Detroit Lions great Calvin Johnson called it a career in March following nine standout NFL seasons, and he recently sat down with ESPN's Michael Smith for an upcoming episode of E:60 in which he discusses his history of concussions and painkiller use.
During the segment, which will be televised Thursday evening at 10 p.m. ET, Johnson revealed it was never difficult to obtain painkillers in the locker room, via ESPN.com news services:
I guess my first half of my career before they really, you know, before they were like started looking over the whole industry, or the whole NFL, the doctors, the team doctors and trainers they were giving them out like candy, you know?
If you were hurting, then you could get 'em, you know. It was nothing. I mean, if you needed Vicodin, call out, 'My ankle hurt,' you know. 'I need, I need it. I can't, I can't play without it,' or something like that. It was simple. That's how easy it was to get 'em, you know. So if you were dependent on 'em, they were readily available.
Furthermore, Johnson explained that the physical toll the game took on his body and the painkillers he would have been required to take to extend his career factored heavily into his decision to retire.
"I know how it felt to one, get it to go every day," Johnson added, per ESPN.com. "And to be out there actually doing it every day, you know—the pain to do it. So I'm just like—and you can't take Toradol and pain medicine every day, you know. You gotta give that stuff a rest, and that was one thing I wasn't willing to do."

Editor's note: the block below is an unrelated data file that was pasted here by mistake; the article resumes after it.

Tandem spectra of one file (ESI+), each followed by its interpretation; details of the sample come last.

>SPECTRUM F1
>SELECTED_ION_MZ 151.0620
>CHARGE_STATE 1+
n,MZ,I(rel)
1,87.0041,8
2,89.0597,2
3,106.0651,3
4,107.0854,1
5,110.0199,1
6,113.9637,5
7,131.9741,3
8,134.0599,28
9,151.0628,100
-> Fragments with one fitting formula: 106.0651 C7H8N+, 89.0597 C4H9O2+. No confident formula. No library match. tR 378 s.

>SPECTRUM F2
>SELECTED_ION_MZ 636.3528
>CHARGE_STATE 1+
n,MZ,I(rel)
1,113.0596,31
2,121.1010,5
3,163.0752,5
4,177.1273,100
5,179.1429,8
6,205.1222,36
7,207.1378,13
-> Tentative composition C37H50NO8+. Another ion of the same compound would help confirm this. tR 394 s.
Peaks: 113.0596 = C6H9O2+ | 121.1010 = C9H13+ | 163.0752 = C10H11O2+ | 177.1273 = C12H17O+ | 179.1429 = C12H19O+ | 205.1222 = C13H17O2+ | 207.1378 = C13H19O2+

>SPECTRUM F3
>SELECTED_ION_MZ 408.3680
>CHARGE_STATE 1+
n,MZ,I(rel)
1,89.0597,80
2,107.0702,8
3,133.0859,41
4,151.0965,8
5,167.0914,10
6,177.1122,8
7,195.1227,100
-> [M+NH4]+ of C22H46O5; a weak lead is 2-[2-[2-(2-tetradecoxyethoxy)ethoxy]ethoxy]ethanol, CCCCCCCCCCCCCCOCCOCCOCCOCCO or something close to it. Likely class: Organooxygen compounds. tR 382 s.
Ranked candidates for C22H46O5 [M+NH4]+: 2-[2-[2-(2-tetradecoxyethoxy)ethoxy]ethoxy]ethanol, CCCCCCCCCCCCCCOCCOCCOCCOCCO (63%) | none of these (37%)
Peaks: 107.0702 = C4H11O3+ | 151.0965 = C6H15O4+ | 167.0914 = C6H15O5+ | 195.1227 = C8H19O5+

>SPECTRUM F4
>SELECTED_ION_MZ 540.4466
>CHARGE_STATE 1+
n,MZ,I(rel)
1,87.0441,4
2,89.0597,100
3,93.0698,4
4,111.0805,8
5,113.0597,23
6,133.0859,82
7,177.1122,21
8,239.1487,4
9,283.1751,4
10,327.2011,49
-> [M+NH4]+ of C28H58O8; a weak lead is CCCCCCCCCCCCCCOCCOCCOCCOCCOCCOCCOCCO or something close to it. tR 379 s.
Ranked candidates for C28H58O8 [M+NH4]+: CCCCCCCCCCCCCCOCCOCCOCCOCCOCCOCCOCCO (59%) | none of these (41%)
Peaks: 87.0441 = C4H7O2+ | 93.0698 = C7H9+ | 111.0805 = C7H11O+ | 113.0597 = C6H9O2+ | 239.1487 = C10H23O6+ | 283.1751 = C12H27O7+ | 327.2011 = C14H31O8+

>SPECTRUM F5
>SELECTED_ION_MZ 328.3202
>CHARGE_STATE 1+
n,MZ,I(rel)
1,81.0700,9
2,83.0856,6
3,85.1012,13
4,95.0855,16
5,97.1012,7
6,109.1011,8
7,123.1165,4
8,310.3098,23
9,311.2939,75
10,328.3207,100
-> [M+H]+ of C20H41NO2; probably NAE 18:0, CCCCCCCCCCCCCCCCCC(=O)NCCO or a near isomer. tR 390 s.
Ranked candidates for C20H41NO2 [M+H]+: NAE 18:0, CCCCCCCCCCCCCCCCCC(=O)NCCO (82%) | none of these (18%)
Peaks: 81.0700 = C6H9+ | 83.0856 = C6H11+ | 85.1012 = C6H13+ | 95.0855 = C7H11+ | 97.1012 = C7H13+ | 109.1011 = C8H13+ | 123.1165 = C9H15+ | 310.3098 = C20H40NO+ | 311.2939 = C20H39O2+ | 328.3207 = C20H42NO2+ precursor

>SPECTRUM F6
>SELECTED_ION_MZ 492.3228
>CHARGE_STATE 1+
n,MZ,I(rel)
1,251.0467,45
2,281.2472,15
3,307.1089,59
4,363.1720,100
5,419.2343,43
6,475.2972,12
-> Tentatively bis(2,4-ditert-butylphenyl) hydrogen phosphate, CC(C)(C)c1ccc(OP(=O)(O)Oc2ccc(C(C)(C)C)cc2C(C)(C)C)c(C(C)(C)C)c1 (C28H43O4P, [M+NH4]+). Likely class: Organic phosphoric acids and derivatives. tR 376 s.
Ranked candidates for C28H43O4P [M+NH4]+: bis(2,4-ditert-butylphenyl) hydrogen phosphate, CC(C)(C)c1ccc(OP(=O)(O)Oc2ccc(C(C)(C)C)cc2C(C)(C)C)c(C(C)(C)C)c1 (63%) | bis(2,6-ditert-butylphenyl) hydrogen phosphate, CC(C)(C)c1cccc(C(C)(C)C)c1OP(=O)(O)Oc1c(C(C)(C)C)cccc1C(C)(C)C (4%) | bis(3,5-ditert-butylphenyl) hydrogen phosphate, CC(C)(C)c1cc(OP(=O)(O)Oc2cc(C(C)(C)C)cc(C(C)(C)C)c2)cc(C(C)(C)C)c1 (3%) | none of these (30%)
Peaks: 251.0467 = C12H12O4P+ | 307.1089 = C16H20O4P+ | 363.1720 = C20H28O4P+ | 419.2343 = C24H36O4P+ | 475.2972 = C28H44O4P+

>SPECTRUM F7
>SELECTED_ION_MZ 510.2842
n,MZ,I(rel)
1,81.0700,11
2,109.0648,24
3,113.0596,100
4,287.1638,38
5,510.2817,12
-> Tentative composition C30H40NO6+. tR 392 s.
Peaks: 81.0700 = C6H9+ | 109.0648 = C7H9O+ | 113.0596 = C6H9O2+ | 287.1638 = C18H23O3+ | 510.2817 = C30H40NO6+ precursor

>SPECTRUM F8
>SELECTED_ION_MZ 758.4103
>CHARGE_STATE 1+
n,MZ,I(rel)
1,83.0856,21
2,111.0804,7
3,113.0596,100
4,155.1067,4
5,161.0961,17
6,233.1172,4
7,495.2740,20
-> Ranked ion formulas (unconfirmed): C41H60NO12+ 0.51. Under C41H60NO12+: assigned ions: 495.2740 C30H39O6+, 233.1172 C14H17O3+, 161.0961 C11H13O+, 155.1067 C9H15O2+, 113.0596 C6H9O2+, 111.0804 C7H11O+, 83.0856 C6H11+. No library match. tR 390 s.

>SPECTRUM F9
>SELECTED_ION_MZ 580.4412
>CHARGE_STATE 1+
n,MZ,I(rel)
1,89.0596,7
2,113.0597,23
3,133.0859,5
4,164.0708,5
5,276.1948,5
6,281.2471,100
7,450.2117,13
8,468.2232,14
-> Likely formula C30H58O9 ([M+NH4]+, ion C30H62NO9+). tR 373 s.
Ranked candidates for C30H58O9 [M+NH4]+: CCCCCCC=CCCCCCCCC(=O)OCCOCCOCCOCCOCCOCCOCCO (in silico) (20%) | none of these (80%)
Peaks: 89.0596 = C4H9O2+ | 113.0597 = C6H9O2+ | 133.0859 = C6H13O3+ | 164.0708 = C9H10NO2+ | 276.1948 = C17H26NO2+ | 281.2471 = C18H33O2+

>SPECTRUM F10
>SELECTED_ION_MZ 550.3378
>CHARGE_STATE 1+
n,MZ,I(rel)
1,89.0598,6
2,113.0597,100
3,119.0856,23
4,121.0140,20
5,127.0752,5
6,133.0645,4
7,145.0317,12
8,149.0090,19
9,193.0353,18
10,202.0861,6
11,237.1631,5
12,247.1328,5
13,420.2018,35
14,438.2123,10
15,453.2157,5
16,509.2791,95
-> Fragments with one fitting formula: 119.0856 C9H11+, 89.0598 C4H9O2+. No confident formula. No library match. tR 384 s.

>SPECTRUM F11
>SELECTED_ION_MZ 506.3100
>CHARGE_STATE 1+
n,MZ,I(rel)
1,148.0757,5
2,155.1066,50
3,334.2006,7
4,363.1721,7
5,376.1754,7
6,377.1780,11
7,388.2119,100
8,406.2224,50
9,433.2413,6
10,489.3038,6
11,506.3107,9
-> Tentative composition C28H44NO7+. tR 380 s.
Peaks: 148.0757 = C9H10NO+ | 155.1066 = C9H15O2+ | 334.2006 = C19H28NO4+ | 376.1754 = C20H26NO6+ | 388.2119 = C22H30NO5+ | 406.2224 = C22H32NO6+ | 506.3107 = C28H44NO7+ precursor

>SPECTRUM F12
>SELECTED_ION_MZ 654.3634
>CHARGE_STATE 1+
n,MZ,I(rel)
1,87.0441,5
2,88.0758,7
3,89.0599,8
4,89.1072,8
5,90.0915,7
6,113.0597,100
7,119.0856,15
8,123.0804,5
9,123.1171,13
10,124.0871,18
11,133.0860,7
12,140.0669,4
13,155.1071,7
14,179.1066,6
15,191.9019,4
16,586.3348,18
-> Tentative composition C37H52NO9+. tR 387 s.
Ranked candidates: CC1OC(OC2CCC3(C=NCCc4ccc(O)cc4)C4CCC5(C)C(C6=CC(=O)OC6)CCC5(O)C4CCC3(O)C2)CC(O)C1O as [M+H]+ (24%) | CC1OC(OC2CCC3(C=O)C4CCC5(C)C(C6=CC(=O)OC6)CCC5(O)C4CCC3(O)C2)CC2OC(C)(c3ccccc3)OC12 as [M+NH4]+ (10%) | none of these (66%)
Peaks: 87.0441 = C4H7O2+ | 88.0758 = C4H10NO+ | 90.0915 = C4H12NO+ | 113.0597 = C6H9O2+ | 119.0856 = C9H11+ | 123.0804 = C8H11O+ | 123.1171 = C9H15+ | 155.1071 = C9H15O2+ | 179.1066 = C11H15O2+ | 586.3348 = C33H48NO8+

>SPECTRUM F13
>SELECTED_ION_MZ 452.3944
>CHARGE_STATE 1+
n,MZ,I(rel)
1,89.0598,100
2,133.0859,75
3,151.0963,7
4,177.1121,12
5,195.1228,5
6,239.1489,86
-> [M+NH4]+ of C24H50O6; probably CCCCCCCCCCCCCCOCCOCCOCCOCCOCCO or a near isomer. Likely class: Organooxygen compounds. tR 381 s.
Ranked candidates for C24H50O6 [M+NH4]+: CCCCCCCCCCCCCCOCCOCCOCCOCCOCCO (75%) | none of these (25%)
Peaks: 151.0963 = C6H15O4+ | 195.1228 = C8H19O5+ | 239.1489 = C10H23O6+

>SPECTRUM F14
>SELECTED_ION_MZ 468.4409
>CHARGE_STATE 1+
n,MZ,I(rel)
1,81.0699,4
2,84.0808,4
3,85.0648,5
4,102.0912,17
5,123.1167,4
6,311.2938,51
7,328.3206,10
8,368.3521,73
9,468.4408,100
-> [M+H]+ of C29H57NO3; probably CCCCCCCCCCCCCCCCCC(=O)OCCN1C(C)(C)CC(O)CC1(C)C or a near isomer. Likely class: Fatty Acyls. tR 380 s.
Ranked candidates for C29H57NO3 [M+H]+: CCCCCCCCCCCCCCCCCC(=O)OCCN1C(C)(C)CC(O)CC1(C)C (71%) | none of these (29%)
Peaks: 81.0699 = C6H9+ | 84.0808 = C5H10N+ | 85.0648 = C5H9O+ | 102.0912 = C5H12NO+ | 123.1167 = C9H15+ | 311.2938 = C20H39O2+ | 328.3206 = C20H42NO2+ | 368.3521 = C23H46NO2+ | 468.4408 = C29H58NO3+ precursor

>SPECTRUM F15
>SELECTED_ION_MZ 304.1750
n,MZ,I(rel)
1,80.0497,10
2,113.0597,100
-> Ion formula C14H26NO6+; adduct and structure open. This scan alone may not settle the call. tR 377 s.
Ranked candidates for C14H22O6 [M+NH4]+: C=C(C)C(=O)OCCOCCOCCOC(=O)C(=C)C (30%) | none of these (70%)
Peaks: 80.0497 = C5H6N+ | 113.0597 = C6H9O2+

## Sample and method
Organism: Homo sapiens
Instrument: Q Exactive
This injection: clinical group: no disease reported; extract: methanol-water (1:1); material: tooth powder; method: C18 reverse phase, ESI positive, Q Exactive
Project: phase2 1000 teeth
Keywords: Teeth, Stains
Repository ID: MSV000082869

The six-time Pro Bowler and single-season receiving record holder also noted he suffered multiple concussions over the course of his career.
"It's simple to get a concussion, you know," he said, per ESPN.com. "I don't know how many I've had over my career, you know, but I've definitely had my fair share."
But as Football Outsiders' Scott Kacsmar noted on Twitter, the Lions never once listed Johnson on the injury report with a head injury:
"Concussions happen," Johnson said. "If not on every play, then they happen like every other, every third play, you know. With all the helmet contact, guys hitting the ground, heads hitting ground. It's simply when your brain touches your skull from the movement or the inertia, man."
As far as perceived premature retirement goes, Johnson is hardly the first player in recent years to call it quits while in his prime.
Former San Francisco 49ers linebacker Chris Borland was perhaps the most shocking of the bunch. Just 24 at the time of his announcement, Borland cited "the long-term effects of repetitive head trauma" when he stepped away, per ESPN.com's Mark Fainaru-Wada and Steve Fainaru.
And in the same vein as Johnson, former 49ers linebacker Patrick Willis left his post as one of the league's most dynamic defenders at 30 years old because he felt his body "could not keep up with the rigors of the NFL," per Tyler Emerick of the team's official website.